Thursday, August 21, 2008

Gen. Petraeus and the Chaplain's Book

Gen. David Petraeus is under fire for the blurb a military chaplain has been using since last year to promote a book about Christianity in the military.

On the back cover of Under Orders: A Spiritual Handbook for Military Personnel, the incoming Centcom commander is quoted saying that Army chaplain William McCoy's paperback "should be in every rucksack for those moments when Soldiers need spiritual energy." (The version on Amazon has been modified, but you can still see the original back cover via Barnes & Noble.)
Thus begins a story in USA Today which has picked up the story from Military.com. Here's how that story begins:
Petraeus Book 'Endorsement' Draws Fire
August 20, 2008
Military.com|by Bryant Jordan

Gen. David Petraeus is used to controversy surrounding the war in Iraq, but his publicized thoughts on an Army chaplain's book for Soldiers put him squarely in the middle of the ongoing conflict over religious proselytizing in the U.S. military.

The book is "Under Orders: A Spiritual Handbook for Military Personnel," by Army Chaplain (Lt. Col.) William McCoy, and according to Petraeus' published endorsement of the work, "it should be in every rucksack for those times when soldiers need spiritual energy."

But the endorsement - which has spurred a demand by a watchdog group for Petraeus' dismissal and court martial on the grounds of establishing a religious requirement on troops - was a personal view never intended for publication, the book's author now says.

"In the process of securing … comments for recommending the book I believe there was a basic misunderstanding on my part that the comments were publishable," McCoy said in an Aug. 19 email to Military.com. "This was my mistake."

In addition to Petraeus, Maj. Gen. Mark Hertling also is quoted plugging the book in press releases and advertisements and on the jacket.

McCoy, writing in response to Military.com's Aug. 18 inquiry to Petraeus' office for comment, said the two generals' endorsements "were intended for me personally rather than for the general public."
Turns out the the book was first published in 2005, that edition including a cover blurb quoting Gen. Hertling. General Petraeus' jacket blurb appears in a later edition published last year.

Making the complaint is Mikey Weinstein, head of the Military Religious Freedom Foundation. Says the Military.com article,
Weinstein is a former Air Force judge advocate general and White House counsel during the Reagan administration. His group has been fighting in the courts to keep improper proselytizing out of the military. Now, he said, he intends to incorprate the Petraeus and Hertling endorsements into an ongoing lawsuit against the Pentagon for an alleged pervasive and permicious "pattern and practice" of religious liberties violations in the military.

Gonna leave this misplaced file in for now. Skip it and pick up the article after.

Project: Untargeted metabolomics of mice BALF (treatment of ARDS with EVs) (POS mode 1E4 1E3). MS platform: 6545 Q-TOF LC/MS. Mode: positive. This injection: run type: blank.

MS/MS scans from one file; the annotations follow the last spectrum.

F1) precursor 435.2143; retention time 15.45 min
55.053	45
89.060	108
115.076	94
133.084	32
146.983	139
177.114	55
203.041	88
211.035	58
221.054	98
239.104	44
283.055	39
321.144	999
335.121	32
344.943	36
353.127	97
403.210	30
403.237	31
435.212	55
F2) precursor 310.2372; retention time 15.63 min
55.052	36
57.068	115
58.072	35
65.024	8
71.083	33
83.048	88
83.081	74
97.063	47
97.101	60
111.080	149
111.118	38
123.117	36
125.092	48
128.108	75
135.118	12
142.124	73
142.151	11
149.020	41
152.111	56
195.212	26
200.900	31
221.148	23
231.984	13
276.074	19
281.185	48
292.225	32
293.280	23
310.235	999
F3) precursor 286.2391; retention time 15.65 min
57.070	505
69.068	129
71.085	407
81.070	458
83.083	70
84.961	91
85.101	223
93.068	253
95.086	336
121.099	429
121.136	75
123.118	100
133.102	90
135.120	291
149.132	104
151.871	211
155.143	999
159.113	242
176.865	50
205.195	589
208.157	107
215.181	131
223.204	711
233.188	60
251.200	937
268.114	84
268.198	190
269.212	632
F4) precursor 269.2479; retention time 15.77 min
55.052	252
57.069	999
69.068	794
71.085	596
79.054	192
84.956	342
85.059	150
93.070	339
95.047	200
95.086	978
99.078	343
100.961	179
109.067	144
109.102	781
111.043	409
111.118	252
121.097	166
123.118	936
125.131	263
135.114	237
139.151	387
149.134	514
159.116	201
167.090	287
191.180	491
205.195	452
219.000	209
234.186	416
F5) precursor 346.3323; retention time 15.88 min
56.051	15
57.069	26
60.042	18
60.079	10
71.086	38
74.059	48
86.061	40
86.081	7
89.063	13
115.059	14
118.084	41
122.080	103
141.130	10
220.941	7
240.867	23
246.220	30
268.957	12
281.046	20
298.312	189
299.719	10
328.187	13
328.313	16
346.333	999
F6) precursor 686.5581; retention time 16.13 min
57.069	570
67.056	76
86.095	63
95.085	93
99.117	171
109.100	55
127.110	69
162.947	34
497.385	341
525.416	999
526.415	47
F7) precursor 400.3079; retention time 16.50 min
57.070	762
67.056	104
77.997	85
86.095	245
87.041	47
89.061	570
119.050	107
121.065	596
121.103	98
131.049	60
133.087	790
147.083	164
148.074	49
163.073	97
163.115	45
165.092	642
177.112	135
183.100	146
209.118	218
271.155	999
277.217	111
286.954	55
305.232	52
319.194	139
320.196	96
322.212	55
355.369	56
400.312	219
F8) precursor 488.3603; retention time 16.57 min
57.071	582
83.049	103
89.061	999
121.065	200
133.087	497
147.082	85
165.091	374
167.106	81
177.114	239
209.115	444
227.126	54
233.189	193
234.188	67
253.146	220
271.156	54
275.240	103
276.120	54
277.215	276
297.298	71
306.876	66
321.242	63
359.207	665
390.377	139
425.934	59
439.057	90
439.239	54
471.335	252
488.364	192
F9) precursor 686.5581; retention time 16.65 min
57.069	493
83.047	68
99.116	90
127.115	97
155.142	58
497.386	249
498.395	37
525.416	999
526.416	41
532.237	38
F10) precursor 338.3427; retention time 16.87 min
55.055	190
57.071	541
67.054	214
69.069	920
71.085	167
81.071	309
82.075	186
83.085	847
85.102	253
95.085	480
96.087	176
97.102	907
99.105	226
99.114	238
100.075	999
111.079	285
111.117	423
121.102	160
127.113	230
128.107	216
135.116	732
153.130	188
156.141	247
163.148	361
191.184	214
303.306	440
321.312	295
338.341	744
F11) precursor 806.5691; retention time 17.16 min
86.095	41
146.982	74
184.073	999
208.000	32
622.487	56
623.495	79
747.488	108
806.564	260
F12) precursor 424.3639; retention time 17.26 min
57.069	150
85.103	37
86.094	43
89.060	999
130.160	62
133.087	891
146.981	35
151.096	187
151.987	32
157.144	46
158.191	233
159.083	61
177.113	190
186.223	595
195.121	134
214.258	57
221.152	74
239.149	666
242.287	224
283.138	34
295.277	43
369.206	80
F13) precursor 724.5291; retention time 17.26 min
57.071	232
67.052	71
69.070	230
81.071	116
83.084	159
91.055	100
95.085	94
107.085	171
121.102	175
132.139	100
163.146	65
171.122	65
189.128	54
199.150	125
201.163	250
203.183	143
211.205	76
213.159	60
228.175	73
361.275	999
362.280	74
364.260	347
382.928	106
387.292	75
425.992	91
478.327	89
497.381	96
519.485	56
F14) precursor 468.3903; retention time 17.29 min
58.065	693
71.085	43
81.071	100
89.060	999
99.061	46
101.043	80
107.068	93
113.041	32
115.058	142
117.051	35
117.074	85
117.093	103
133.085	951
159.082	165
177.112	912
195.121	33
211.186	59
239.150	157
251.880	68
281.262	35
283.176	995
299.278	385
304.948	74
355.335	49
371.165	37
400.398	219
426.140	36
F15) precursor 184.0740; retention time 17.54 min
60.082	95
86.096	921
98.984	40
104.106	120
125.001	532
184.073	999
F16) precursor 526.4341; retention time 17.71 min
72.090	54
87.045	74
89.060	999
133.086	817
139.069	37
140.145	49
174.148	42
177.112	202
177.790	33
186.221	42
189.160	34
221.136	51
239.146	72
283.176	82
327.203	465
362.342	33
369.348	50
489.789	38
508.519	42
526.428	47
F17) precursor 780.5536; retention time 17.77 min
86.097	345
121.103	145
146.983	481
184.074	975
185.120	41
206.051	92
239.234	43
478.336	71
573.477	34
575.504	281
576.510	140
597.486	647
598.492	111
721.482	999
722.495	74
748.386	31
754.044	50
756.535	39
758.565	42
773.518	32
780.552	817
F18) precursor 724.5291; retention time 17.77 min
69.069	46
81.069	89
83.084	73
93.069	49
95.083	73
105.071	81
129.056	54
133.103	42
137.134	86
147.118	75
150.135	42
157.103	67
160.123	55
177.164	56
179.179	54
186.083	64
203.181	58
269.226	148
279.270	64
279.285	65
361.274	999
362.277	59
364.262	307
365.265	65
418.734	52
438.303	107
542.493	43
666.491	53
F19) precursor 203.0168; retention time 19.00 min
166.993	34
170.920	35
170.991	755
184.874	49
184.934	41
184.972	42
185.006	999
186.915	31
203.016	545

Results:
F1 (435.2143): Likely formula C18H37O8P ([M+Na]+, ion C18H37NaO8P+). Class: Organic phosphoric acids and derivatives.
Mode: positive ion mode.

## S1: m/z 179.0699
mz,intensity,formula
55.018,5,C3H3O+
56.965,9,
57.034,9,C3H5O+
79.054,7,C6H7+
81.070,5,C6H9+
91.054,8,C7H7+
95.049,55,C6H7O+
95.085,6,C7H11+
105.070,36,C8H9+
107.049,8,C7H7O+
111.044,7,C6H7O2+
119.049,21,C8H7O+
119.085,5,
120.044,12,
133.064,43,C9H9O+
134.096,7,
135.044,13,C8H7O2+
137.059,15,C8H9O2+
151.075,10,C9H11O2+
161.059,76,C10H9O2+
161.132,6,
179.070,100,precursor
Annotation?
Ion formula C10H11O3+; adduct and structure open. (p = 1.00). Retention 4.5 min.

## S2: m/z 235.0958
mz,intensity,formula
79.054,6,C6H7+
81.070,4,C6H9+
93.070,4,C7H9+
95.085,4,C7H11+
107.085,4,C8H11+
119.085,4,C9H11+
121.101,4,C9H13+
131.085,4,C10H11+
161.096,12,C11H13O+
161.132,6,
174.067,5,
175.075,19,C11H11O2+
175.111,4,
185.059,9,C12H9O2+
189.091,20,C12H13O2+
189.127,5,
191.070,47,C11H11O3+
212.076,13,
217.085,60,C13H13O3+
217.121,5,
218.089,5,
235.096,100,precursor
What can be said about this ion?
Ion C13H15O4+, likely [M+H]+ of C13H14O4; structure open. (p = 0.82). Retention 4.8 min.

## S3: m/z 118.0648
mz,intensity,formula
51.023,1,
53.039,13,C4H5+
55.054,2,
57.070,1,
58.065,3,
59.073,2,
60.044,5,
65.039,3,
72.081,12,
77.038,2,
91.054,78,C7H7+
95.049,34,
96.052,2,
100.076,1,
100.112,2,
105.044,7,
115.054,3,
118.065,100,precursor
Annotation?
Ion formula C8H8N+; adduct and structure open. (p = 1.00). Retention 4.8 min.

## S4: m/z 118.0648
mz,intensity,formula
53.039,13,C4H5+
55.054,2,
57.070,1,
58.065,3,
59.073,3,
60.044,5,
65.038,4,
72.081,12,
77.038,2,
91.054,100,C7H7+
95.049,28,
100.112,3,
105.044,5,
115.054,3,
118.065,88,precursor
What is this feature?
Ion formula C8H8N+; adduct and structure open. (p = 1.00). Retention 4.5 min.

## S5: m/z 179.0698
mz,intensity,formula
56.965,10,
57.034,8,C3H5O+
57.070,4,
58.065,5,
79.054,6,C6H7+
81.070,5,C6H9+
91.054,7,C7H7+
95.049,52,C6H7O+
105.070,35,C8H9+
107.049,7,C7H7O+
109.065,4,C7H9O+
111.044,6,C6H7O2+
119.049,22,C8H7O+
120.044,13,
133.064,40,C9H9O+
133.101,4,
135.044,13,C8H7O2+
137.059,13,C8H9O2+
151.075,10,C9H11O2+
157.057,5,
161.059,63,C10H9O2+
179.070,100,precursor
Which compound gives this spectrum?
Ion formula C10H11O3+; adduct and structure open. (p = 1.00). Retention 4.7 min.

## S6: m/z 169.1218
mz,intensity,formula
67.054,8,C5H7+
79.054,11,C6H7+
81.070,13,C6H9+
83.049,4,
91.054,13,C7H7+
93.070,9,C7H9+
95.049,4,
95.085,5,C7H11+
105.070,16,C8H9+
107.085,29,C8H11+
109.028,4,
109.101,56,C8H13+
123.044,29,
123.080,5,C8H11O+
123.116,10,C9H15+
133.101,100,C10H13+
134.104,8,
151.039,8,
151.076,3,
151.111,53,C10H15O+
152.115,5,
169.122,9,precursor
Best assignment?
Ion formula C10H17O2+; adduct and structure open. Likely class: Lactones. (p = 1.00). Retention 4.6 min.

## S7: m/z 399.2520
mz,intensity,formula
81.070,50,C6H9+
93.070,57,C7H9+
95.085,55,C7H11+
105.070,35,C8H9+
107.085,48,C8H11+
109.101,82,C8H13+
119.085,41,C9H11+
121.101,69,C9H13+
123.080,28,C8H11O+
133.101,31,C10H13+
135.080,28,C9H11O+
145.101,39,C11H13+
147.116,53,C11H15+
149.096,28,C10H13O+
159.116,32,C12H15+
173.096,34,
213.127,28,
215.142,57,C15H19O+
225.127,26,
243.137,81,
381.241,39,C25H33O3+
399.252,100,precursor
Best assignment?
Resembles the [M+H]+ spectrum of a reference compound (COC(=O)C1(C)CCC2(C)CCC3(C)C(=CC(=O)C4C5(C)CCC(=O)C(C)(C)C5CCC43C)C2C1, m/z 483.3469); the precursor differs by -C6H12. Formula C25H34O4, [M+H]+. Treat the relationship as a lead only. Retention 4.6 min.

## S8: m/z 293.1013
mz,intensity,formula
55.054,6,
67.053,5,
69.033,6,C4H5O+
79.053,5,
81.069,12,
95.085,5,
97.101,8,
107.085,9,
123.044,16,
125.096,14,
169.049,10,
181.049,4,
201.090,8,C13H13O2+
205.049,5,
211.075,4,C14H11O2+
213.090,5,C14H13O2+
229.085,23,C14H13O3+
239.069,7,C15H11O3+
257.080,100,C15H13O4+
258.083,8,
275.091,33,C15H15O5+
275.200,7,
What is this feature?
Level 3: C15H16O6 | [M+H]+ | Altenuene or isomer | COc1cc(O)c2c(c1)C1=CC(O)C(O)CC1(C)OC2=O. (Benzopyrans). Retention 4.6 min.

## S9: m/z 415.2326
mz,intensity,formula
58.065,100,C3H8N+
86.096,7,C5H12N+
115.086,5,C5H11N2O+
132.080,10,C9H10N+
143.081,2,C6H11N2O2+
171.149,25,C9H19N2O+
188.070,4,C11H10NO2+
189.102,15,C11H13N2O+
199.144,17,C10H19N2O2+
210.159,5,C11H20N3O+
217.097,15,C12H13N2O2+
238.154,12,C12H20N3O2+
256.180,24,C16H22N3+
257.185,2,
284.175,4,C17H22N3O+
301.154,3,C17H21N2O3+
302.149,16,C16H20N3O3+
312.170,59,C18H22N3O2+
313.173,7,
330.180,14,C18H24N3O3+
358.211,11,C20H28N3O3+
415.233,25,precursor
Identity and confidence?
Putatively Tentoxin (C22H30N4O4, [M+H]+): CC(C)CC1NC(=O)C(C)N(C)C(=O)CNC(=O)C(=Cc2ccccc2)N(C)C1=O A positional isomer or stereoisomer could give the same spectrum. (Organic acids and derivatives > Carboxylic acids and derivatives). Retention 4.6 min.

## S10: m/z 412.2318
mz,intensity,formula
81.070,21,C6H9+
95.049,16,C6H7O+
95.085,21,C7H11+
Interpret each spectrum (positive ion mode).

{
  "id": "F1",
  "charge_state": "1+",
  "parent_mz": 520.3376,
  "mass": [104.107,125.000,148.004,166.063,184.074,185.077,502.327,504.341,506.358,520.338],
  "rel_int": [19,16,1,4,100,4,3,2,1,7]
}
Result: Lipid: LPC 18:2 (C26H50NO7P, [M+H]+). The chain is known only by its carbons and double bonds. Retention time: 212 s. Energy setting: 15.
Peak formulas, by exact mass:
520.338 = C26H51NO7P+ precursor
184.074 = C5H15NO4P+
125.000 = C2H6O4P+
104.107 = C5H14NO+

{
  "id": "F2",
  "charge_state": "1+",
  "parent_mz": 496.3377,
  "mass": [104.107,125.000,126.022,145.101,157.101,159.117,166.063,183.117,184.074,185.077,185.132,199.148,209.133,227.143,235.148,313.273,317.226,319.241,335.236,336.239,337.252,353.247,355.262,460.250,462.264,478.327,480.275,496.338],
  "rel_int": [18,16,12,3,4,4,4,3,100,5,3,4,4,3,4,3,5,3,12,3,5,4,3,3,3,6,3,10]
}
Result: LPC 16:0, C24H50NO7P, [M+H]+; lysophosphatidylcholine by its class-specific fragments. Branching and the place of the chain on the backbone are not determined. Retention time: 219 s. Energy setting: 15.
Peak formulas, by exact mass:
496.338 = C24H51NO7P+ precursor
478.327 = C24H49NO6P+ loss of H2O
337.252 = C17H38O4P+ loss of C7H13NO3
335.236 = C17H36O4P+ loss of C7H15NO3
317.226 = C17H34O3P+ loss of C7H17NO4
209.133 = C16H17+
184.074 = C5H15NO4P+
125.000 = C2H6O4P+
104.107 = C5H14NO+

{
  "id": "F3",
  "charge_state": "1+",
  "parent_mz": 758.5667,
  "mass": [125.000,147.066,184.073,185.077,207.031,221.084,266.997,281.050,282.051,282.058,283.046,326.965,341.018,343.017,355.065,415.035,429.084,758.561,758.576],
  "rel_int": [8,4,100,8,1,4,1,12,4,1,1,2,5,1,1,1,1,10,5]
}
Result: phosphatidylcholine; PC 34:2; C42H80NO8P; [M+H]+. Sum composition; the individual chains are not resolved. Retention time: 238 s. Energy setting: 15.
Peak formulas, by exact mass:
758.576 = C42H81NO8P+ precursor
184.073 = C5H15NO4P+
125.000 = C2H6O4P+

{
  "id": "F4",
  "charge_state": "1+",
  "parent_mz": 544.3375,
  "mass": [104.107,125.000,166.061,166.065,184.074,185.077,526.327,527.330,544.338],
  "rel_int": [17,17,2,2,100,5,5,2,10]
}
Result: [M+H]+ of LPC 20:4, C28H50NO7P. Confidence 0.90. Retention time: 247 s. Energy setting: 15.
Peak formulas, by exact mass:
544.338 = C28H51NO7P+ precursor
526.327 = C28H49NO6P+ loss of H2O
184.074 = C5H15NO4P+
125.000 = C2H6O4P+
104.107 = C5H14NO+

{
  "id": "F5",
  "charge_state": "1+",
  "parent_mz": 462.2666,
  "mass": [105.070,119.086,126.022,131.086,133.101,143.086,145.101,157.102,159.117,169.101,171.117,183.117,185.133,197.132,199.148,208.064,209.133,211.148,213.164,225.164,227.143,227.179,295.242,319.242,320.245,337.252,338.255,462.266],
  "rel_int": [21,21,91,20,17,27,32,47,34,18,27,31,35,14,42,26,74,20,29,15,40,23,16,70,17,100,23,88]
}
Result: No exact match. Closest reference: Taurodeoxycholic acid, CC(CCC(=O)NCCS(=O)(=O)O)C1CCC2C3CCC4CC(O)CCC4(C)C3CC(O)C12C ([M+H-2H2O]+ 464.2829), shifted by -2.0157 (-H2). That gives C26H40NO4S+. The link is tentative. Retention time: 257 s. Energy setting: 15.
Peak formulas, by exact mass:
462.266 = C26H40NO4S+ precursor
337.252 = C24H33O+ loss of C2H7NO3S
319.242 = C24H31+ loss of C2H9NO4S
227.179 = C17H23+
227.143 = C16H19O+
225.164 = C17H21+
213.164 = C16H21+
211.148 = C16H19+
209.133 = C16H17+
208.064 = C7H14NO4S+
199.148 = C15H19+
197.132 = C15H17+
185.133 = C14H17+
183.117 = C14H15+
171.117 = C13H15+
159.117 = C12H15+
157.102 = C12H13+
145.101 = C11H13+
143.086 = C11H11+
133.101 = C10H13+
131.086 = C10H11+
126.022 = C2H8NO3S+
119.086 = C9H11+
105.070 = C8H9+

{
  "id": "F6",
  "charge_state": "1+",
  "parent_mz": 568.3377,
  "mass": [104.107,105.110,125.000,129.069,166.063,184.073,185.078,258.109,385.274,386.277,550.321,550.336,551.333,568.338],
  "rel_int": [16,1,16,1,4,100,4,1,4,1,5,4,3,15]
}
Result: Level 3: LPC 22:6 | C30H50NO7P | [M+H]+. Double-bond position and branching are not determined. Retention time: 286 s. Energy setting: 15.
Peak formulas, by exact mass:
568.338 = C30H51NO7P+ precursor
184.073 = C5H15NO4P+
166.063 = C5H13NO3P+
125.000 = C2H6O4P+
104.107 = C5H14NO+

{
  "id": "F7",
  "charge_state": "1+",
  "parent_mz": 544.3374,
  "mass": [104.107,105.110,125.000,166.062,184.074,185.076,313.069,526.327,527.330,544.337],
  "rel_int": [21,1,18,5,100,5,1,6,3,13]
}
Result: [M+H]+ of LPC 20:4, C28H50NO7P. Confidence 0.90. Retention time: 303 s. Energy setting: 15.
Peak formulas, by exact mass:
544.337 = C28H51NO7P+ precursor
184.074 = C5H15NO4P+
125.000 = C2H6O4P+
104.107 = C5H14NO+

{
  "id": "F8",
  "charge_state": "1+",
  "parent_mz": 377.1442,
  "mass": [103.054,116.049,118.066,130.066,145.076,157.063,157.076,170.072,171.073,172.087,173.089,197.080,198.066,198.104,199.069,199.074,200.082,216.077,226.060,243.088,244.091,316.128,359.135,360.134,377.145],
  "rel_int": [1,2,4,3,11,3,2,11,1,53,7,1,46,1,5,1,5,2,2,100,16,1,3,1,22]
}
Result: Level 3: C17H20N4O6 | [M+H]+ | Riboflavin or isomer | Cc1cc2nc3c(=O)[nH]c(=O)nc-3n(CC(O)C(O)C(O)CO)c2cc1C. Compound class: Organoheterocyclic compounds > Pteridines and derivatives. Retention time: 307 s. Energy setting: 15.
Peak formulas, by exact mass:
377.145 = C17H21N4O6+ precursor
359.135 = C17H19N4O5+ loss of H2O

Then the article gets really interesting:
With his plug for "Under Orders," Weinstein said in a statement to Military.com, Petraeus - one of the most widely recognized officers in the American military - is endorsing religion as something all Soldiers should have and, specifically, the Christian religion.

"General Petraeus has, by his own hand, become a quintessential poster child of this fundamentalist Christian religious predation, via his unadulterated and shocking public endorsement of a book touting both Christian supremacy and exceptionalism," Weinstein told Military.com Aug. 16.

And by endorsing a book that argues only those who believe in God can fully contribute to the military mission or unit, Weinstein contends that Petraeus insults ""the integrity, character and veracity of approximately 21 percent of our armed forces members who choose not to follow any particular religious faith."

He said that even if Petraeus offered his comments personally, that's a distinction without a difference. "Privately he's denigrating 21 percent of troops," Weinstein said. Suppose he privately denigrated women, African-Americans or Jews? Weinstein asked.

"He should still be relieved of duty and court martialed," he said.
Read it all here.

Pretty serious stuff, no? And given some of the controversies a few years ago with Evangelicals at the Air Force Academy (see here and here ) something worth looking into -- even though Gen. Petraeus has a fine reputation.

But then, at the end of the article we learn something else: Chaplain McCoy is an ELCA pastor.

"Fundamentalist Christian religious predation" from an ELCA Chaplain? Methinks Mr. Weinstein and Military.com don't know anything about Lutherans.

8 comments:

Anonymous said...

Hi...

I'm Chris Rodda, MRFF's Senior Research Director.

I just want to say here that we were quite surprised at Chaplain McCoy BECAUSE he's a Lutheran. MRFF receives almost no complaints about Lutheran chaplains, and the Lutheran chaplain in the middle of the Air Force Academy controversy is now a member of MRFF's Advisory Board. 96% of the service men and women who contact us are actually Christians who apparently aren't Christian enough or the "right" kind of Christians for today's military -- Lutherans, Catholics, etc.

On a non-MRFF related note, it was actually a Lutheran minister who not only talked me into writing my book, "Liars for Jesus," but wrote the foreword to it. (Don't be put off by the title -- it's a history book about those who lie in the name of religion to revise American history for their political agenda.)

Chaplain McCoy is just one Lutheran chaplain who is behaving like the fundamentalists that MRFF is fighting, but we in no way consider Lutherans to be of that ilk.

Christopher Pouppirt said...

Pastor Zip have your read the book "Under Orders"?
Do Lutherans really believe atheists are so dangerous?

I am DEEPLY disturbed with Army chaplain Lt. Col. William McCoy's book Under
Orders: A Spiritual Handbook for Military Personnel. I'd like to know how
this Lutheran book for our troops squares to the parable of the Good
Samaritan? I'll tell you It doesn't -- Not One Bit. Lutherans should be